Asked by Answers Staff in COVID-19
What should I know about coronavirus?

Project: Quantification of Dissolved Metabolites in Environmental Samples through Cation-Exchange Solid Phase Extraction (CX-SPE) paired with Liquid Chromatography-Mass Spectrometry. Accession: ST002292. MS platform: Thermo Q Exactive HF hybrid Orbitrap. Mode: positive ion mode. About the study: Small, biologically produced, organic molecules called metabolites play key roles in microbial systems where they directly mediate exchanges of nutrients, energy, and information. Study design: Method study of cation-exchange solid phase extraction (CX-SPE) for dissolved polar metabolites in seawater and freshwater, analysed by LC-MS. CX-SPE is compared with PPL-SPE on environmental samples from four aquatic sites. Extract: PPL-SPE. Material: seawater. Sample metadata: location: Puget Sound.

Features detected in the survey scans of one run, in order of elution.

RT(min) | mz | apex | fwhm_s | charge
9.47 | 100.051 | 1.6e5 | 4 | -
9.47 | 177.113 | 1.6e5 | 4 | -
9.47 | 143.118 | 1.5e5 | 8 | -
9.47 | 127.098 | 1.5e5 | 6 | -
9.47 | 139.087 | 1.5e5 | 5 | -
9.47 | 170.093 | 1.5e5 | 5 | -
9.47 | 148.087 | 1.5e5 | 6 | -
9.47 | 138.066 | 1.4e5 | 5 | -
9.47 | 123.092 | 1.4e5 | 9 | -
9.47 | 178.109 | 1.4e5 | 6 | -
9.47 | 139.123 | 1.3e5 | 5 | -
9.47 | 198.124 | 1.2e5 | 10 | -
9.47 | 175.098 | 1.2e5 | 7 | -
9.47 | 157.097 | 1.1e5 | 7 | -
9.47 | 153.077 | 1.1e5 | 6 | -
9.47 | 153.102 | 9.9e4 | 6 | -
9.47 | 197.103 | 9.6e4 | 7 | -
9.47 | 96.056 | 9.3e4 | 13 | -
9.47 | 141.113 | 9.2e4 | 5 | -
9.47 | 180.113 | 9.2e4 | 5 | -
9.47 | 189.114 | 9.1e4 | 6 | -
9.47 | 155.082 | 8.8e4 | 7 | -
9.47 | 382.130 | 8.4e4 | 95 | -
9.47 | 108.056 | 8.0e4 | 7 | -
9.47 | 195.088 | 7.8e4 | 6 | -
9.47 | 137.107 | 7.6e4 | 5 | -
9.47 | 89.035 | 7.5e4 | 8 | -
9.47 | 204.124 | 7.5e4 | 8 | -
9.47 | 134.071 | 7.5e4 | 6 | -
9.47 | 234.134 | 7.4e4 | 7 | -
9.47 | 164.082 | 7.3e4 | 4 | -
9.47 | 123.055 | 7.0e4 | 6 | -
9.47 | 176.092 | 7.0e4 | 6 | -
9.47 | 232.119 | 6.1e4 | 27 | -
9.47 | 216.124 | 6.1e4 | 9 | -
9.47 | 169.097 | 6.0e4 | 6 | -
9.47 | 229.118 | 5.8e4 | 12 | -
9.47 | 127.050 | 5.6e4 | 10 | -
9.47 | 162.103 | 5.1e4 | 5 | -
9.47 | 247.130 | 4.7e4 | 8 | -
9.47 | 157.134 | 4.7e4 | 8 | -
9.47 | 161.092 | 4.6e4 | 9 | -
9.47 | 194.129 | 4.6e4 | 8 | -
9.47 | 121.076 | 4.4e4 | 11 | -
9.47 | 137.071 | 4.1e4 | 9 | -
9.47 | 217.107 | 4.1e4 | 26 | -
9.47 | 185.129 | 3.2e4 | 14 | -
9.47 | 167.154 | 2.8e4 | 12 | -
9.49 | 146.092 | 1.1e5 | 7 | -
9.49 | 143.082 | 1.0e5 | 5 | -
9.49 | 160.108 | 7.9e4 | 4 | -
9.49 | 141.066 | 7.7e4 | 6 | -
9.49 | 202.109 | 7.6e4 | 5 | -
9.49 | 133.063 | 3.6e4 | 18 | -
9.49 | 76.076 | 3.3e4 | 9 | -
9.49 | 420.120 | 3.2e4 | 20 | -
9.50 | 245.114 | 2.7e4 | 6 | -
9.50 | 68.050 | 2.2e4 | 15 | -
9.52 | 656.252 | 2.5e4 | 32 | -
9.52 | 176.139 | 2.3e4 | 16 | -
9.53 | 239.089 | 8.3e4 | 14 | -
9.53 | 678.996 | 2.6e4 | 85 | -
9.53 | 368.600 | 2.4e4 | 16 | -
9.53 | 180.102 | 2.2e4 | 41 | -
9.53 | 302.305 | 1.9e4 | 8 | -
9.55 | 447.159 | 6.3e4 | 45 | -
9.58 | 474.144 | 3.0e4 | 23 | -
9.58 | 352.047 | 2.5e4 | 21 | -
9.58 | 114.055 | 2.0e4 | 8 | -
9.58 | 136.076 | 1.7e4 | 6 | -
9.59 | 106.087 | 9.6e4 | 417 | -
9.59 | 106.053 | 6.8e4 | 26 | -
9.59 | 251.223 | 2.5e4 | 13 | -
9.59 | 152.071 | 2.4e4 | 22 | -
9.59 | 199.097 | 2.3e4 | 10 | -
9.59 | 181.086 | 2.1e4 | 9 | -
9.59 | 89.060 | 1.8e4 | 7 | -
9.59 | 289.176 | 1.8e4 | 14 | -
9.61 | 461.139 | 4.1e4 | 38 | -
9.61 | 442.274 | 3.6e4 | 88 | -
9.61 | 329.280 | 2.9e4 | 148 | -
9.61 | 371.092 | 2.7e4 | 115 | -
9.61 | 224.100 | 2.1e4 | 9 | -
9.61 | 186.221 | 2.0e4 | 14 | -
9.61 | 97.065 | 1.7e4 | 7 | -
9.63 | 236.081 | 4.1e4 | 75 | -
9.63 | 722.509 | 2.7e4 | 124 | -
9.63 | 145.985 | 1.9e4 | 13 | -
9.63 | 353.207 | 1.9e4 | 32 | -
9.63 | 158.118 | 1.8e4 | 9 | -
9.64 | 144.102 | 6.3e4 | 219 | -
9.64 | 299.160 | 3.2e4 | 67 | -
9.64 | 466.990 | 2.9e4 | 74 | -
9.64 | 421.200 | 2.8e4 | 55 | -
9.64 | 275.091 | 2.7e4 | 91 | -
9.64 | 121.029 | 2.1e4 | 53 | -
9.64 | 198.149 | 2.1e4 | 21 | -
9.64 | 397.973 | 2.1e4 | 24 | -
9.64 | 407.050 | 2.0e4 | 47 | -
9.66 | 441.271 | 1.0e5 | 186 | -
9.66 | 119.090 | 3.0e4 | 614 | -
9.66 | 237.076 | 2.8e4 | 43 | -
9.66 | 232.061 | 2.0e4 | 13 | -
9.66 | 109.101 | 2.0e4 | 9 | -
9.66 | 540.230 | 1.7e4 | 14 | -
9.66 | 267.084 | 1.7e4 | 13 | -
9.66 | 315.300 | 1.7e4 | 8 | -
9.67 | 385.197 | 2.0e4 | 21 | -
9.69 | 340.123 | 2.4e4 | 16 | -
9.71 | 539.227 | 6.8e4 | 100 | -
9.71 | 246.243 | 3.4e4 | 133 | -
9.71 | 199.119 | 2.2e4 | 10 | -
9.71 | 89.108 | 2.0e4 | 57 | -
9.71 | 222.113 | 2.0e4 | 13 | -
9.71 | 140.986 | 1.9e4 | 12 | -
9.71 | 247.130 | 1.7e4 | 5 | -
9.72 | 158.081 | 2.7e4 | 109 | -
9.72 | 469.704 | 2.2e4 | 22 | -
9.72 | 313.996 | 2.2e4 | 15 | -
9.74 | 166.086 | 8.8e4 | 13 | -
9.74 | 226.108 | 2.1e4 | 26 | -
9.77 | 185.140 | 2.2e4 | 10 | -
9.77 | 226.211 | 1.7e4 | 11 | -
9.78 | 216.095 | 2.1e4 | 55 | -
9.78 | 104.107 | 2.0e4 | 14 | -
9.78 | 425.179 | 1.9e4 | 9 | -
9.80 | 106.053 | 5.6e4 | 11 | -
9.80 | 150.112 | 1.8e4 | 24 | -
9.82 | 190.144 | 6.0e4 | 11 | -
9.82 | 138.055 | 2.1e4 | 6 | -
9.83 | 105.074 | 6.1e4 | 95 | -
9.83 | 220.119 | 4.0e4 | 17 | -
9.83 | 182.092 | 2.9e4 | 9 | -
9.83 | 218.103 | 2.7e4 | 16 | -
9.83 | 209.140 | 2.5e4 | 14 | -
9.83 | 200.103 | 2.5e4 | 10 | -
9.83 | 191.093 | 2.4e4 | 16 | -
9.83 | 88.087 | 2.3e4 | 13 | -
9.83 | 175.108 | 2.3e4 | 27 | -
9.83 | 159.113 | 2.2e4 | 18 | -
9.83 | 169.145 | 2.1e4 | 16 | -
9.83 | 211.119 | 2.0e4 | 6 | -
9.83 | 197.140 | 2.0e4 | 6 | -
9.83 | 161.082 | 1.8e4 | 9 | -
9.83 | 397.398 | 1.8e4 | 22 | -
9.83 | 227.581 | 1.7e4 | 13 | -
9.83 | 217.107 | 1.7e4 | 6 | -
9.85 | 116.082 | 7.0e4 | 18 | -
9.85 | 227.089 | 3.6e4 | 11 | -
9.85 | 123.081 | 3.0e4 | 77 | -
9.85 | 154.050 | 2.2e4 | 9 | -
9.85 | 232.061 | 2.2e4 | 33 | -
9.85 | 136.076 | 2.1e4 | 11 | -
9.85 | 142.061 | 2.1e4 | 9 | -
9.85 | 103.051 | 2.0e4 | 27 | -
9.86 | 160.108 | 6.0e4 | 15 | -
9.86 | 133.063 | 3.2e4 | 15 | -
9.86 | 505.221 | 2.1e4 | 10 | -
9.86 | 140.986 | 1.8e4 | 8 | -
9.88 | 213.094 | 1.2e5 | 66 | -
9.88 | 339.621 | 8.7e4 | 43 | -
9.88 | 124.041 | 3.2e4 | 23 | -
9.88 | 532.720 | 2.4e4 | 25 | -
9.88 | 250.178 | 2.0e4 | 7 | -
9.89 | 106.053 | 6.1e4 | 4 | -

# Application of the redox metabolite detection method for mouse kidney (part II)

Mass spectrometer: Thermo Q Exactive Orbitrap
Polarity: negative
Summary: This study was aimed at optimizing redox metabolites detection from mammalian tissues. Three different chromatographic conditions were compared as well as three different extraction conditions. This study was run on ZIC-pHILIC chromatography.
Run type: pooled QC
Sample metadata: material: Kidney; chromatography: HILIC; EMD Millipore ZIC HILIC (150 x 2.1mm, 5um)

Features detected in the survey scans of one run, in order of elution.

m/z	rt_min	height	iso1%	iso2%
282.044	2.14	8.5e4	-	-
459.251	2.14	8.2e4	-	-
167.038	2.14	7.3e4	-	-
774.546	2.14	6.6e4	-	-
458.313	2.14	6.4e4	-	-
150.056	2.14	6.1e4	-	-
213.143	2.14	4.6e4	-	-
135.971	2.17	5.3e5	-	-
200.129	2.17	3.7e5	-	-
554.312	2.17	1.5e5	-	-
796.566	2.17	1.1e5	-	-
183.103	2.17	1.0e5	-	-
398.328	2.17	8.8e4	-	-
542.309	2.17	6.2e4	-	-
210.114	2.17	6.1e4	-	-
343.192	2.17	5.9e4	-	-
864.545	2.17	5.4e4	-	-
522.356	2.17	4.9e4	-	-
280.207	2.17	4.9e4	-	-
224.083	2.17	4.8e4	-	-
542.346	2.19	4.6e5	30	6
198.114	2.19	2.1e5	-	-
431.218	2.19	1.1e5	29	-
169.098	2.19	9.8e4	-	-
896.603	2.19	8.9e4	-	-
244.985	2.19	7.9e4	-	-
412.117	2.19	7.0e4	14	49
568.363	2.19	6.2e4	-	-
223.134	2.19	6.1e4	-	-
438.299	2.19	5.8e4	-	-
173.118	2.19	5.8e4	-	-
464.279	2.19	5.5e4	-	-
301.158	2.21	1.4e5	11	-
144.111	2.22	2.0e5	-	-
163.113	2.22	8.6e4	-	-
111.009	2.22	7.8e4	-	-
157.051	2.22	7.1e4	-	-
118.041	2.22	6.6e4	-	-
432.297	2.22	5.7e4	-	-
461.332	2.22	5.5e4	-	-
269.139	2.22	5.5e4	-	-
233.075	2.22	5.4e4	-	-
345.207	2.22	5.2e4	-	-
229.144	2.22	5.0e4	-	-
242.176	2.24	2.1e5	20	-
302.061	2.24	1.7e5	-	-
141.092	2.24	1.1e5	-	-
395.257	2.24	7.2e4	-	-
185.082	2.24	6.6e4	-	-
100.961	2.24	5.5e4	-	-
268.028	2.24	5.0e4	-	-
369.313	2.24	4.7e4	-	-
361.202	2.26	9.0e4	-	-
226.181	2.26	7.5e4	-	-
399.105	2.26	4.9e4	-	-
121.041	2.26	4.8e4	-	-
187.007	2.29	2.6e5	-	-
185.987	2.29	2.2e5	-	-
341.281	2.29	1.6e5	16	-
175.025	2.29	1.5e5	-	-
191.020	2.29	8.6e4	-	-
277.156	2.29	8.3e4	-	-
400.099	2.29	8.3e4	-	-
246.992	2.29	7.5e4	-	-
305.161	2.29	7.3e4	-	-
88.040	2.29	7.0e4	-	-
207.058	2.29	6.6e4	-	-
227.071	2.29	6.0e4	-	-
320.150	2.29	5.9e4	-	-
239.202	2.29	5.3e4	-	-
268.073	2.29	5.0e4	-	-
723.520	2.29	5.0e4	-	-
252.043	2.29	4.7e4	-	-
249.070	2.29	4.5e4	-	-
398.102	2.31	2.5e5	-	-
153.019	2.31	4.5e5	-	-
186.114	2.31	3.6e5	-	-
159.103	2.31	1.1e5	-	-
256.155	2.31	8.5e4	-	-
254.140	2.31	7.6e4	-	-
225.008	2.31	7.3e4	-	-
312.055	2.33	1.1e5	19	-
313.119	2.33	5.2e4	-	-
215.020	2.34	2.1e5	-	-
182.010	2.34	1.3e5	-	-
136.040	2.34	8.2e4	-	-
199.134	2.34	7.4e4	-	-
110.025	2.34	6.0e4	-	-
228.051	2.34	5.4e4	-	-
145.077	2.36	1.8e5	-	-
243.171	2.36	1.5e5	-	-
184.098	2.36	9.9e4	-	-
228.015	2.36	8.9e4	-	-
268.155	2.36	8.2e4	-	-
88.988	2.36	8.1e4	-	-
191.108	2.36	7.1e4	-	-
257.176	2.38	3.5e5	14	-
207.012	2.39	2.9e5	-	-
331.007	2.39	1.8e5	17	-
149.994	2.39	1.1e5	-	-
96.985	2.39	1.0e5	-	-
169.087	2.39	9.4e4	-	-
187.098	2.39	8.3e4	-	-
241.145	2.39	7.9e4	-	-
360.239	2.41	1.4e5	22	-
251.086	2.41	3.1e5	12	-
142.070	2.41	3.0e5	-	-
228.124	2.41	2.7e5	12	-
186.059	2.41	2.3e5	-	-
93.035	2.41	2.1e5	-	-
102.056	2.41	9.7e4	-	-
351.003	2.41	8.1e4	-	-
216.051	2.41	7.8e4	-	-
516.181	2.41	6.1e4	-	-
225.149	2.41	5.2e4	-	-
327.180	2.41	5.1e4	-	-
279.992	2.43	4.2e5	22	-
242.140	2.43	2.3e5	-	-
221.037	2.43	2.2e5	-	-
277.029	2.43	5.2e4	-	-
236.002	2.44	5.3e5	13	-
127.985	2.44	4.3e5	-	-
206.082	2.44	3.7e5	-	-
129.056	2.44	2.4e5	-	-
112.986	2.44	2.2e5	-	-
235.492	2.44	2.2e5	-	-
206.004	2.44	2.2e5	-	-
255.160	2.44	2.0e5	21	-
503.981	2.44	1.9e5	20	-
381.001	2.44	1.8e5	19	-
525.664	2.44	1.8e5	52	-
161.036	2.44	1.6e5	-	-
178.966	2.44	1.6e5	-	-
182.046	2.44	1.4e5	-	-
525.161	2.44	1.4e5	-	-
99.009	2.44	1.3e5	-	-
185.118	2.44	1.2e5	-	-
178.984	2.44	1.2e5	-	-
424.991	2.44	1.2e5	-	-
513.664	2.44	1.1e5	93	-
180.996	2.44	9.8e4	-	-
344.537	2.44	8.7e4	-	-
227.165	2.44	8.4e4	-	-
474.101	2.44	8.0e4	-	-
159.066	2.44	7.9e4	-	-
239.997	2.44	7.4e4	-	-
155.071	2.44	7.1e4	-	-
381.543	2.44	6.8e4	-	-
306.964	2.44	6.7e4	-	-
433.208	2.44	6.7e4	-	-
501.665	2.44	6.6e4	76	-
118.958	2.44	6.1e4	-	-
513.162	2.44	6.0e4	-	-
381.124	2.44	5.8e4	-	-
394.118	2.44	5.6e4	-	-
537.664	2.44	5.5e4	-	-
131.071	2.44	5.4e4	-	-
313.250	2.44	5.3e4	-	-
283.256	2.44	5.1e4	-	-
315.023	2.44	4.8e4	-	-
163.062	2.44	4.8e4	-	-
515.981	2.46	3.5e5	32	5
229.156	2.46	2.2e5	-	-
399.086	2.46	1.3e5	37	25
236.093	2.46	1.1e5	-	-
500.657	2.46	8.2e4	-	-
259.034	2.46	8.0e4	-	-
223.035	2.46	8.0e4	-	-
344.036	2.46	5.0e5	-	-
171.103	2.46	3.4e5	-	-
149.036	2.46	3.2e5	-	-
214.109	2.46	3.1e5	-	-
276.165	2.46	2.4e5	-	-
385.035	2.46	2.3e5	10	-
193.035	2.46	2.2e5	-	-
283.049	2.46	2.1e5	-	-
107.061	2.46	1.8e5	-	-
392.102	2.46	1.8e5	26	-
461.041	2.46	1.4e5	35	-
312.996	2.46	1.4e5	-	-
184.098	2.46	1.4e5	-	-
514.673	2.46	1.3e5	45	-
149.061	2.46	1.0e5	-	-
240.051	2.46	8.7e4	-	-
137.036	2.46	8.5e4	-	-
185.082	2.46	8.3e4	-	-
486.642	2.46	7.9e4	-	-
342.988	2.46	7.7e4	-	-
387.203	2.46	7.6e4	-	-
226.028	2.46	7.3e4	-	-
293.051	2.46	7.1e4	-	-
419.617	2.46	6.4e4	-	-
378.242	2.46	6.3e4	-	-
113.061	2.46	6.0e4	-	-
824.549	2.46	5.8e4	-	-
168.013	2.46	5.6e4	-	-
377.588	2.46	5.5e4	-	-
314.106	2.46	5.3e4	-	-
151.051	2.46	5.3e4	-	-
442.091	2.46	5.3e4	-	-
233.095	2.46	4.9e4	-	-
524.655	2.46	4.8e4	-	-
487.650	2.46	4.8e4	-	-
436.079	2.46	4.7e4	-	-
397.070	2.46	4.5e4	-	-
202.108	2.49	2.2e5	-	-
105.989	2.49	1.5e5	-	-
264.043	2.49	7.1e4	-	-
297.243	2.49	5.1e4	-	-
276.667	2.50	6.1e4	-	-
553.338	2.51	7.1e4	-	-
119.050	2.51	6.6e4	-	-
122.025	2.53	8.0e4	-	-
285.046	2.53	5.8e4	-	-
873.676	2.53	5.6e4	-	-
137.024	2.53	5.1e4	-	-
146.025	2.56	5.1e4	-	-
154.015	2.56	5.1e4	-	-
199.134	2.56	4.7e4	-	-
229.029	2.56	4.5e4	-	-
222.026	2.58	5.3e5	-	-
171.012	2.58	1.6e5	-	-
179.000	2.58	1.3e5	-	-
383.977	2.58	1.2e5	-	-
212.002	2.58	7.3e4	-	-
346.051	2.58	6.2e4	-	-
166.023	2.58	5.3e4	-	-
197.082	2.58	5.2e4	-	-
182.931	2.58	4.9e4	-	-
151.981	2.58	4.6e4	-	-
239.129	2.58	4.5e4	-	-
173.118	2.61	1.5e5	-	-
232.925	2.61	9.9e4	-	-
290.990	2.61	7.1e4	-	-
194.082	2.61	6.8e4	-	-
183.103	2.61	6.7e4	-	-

We've compiled frequently asked questions about the novel coronavirus at the center of the current pandemic. Each section includes links to trusted health organizations. First things first: The coronaviruses are a family of viruses whose symptoms can range from the common cold to something more serious and potentially lethal, and a new coronavirus is currently spreading across the planet, affecting the daily lives of many. In December 2019, an outbreak of a new coronavirus (SARS-CoV-2) occurred in Wuhan, China. It causes a disease called COVID-19, which can lead to death, particularly for the elderly and people with serious chronic medical conditions. There are currently no vaccines or antiviral treatments available. More than 200 countries and territories, including the United States, have confirmed cases of the infection since the initial outbreak, and on March 11, the World Health Organization declared it a pandemic. What are its symptoms? According to the CDC, fever, cough, and shortness of breath are the main symptoms of COVID-19. Additional symptoms may include aches and pains, nasal congestion, runny nose, sore throat, diarrhea, and new loss of taste or smell. Severity of the symptoms range from mild to life-threatening—about 1 in 5 people who are infected require hospital care. How do I get tested? If you’ve had contact with someone with COVID-19 or live in a community experiencing an outbreak and develop a fever and other symptoms of the disease, the CDC recommends you call your healthcare provider. Tell them about your symptoms and potential exposure to the virus, and they’ll make a call on whether you should be tested. They'll also help determine the safest way to receive your test. More specific guidelines vary from state to state. NBC News has a handy guide here. It’s especially crucial that you call your medical provider if you’re elderly or have a serious chronic medical condition. Also, if you or a loved one are very sick (e.g., experiencing symptoms like difficulty breathing, persistent chest pain or pressure, confusion, or bluish lips or face), seek medical attention immediately. How does it spread? The CDC and researchers worldwide still have a lot to learn about COVID-19 and how it spreads. According to current knowledge, though, the coronavirus that causes COVID-19 is mainly spread from person to person through respiratory droplets. That means droplets from an infected person’s coughs and sneezes land on other people’s noses or mouths, or they breathe them in, and that infects them, too. It’s also possible that the virus can spread through people touching contaminated objects and then touching their mouth, nose, or eyes. How can we prevent it? According to the CDC, “the best way to prevent illness is to avoid being exposed to this virus.” Some steps you can take to limit your exposure to the virus: Regularly wash your hands for 20 seconds or use a hand sanitizer with at least 60 percent alcohol. Pay attention to hand hygiene, especially when you’ve been in a public place and after coughing, sneezing, or blowing your nose. Practice social distancing by increasing the space between you and other people. That means staying home as much as you can, especially if you feel sick. Disinfect frequently touched surfaces (like keyboards, doorknobs, and light switches) every day. Cover coughs and sneezes with the inside of your elbow or a tissue. Throw the tissue away immediately and wash your hands. When you're out in public, wear a cloth facemask (not the kind meant for healthcare workers; see this guide for making your own). How is coronavirus different from the flu? While there are some similarities between the symptoms of COVID-19 and the flu (most notably fever and dry cough) one of the biggest differences is that we know significantly less about COVID-19. But here is what we do know: COVID-19 is more infectious than the flu. The “basic reproduction number,” or R0, of an infection is the average number of people who catch it from a single infected person. The flu has an R0 value of 1.3, while the R0 value of COVID-19 is estimated to be much higher. Right now, COVID-19 seems more likely to kill than the flu. While the exact fatality rate of COVID-19 is not yet known, it appears to be much deadlier than the flu. Influenza has a mortality rate of 0.1 percent, and current estimates of COVID-19’s fatality rate range from 1.4 percent to 3.4 percent. There is currently no vaccine or treatment for COVID-19. Unlike seasonal flu, there is no widely available vaccine to protect against COVID-19 infection. Similarly, there are no antivirals to help to reduce symptoms and shorten the duration of the disease. For more information on this ever-developing COVID-19 pandemic, consult the Centers for Disease Control and Prevention’s page dedicated to the virus, found here.